The writing of a thesis, under the direction of a supervisor, and subject to
acceptance by a thesis committee consisting of members of the Virtual University
plus an external examiner.
40. Core courses include the following subjects:
- UNCLOS and UNCED: Ocean Governance and the Law of the Sea;
- Integrated Coastal Area Management;
- Coastal Community development;
- Marine and Coastal Resources economics;
- Integrated management of marine pollution, in particular related to land-based
- Spatial information management and decision making support;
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- Coastal and Oceanic ecosystems and processes;
- Introduction to living and non-living marine resources;
- Matters related to maritime transport and issues at sea; to be prepared in co-
operation with UNCTAD and WMU;
- Public-private partnerships in ocean management.
41. In addition there are a number of optional courses of a more specialised nature.
42. The programme will take 1-2 years study to complete, and can also function for part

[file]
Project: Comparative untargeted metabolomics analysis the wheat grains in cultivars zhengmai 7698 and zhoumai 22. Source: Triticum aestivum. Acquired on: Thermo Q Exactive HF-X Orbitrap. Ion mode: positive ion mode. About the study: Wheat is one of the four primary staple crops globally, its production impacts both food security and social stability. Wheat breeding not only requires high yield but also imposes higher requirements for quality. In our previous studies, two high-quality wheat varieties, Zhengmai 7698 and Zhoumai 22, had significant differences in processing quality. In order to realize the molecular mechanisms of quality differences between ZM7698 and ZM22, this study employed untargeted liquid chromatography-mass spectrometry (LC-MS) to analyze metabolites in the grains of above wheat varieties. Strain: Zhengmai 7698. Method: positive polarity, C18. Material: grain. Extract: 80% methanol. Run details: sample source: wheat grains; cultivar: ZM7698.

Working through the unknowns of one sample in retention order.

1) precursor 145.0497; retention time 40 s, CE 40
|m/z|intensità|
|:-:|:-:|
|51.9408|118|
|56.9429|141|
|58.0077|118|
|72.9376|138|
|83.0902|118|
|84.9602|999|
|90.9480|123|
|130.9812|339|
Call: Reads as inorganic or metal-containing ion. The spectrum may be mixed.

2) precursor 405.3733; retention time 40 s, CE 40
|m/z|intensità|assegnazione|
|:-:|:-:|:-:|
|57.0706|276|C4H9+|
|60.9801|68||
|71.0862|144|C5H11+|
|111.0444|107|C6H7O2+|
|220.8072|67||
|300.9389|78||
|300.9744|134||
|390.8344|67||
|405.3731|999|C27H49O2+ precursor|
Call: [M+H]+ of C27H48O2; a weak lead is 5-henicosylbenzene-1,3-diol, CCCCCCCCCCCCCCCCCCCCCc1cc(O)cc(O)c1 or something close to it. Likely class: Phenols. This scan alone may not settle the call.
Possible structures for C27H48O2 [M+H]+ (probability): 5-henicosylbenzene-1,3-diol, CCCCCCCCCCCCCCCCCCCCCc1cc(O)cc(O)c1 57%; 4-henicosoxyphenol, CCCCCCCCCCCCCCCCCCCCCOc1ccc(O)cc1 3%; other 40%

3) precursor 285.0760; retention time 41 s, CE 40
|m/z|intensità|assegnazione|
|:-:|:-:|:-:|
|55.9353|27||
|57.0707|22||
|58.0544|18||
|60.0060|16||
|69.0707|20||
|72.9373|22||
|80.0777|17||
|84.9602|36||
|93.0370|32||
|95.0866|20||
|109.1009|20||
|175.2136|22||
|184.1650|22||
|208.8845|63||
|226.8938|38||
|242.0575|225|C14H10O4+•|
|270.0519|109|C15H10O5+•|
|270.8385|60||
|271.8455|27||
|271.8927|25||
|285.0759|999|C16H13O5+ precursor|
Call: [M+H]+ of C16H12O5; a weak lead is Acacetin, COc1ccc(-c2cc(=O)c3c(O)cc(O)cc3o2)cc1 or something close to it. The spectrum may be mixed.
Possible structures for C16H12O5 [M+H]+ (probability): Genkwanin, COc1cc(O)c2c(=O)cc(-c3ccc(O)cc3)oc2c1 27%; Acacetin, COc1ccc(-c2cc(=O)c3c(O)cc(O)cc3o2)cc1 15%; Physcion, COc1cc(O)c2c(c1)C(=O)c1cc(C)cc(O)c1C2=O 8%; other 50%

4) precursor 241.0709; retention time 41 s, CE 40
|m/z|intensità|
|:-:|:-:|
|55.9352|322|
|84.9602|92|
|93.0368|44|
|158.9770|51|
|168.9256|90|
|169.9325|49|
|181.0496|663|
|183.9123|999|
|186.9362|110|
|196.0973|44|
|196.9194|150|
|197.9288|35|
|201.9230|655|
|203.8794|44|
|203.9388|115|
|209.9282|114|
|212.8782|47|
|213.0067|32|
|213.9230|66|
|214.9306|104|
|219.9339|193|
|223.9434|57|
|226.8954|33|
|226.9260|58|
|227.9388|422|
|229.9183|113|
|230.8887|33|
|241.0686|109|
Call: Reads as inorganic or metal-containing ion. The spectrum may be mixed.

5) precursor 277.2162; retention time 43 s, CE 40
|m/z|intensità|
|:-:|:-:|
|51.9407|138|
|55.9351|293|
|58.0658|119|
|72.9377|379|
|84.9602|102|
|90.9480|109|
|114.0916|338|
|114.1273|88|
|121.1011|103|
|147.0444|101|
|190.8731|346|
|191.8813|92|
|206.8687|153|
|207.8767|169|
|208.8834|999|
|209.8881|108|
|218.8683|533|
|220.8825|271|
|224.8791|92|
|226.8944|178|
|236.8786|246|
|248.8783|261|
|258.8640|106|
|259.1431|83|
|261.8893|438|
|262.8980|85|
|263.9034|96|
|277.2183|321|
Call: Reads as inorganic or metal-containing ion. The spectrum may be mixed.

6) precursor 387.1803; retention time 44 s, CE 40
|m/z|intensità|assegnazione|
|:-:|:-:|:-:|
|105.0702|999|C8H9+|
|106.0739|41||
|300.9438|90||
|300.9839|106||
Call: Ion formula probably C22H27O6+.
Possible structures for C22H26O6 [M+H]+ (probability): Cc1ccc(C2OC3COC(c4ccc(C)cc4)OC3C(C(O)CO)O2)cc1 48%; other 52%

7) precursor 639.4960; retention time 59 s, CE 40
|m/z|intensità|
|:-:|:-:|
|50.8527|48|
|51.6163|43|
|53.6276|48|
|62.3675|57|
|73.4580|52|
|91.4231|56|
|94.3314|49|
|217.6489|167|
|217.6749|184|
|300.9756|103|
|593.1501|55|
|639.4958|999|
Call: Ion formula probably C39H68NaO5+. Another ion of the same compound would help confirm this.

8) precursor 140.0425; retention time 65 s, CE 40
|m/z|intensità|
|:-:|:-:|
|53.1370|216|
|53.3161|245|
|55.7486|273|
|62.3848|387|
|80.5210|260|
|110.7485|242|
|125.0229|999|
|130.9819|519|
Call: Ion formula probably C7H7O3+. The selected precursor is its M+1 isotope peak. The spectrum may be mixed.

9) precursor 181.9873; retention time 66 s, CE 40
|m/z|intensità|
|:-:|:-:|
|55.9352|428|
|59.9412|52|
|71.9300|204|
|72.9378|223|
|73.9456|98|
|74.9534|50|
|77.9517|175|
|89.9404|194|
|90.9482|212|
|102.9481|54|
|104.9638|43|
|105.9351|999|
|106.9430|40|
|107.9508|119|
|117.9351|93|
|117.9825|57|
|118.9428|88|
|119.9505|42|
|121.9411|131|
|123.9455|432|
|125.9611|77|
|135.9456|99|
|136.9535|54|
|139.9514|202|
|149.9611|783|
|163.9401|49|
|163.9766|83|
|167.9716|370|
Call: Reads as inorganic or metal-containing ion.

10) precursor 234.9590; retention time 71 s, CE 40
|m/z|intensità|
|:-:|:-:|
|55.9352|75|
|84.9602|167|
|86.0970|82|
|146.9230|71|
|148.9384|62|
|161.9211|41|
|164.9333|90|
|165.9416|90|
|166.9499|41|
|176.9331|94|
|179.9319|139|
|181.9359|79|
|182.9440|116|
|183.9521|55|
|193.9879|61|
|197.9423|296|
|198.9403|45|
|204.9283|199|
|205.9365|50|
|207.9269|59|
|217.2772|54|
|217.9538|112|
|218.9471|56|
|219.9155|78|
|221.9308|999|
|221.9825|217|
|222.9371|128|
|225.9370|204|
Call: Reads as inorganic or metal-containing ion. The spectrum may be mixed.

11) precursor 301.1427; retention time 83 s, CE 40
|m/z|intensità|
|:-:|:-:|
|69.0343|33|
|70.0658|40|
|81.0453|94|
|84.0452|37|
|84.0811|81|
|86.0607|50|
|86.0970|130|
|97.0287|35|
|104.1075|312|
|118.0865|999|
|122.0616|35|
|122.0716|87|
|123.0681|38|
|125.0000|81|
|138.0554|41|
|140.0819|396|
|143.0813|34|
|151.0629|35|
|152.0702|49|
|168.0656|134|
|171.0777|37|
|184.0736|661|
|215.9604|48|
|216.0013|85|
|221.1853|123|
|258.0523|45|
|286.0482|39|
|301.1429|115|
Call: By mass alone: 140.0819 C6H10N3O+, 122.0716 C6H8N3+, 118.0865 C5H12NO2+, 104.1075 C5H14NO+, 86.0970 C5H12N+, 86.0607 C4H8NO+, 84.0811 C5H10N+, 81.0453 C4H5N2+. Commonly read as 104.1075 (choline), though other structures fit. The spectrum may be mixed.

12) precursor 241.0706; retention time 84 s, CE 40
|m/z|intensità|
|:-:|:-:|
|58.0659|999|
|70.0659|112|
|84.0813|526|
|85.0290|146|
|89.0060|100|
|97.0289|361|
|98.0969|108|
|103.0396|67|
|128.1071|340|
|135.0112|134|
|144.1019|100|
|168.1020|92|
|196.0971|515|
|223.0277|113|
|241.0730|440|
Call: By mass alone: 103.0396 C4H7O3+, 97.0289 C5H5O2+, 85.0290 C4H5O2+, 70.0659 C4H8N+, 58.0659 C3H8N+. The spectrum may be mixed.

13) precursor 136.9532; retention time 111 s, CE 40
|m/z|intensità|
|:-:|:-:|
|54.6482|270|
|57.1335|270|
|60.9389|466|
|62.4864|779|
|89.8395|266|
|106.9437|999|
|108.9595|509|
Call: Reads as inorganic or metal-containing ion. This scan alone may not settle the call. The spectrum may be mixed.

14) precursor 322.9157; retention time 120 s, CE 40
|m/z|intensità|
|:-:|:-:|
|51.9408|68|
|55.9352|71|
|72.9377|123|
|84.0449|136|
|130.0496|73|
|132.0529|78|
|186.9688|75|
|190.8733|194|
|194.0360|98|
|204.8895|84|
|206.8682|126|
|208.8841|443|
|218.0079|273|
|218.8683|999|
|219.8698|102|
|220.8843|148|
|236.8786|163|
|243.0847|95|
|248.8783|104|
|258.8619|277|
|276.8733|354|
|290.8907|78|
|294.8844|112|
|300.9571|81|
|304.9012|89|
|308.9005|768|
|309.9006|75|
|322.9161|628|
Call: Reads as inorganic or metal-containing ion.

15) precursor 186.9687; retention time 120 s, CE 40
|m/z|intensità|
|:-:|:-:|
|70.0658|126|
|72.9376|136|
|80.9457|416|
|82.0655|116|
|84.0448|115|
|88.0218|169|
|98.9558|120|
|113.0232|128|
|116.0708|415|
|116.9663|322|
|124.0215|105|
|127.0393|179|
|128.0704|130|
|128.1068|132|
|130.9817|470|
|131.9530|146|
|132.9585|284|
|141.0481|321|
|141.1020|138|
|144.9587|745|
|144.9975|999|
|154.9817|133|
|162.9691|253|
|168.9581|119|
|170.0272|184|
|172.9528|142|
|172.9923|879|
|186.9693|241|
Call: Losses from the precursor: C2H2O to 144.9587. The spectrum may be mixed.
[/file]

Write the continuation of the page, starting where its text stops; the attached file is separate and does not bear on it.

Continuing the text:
time students. More information about the project is available on the IOI website:
http://www.ioinst.org, and www.ioivu.org.
43. Undertaking the task to establish such a “Virtual University” is extremely ambitious,
challenging and innovative. Success of the project can be achieved only through co-operative
and collaborative actions. On a wider perspective all the governments, organisations and
peoples interested in the implementation and enforcement of UNCLOS, UNCED 92 and
related agreements and conventions, can be seen as interested beneficiaries of the project.
44. The partners in this project include all the IOI Operational Centres, presently 16 in all,
their Host institutions and co-operating universities. The UNU, WMU, United Nations
University for Peace, UNESCO have confirmed willingness to co-operate in the IOIVU.
Furthermore the developing and developed countries where there is the need for the capacity
development are partners, and the students and the related employers.
45. IOC contributed to the formulation of the IOIVU project proposal and provided
valuable comments. IOIVU is an indispensable complement and could become a component
of the IOC TEMA activities and fully corresponds to one of the conclusions of the
International Year of the Ocean (IYO) that the ocean governance and protection starts from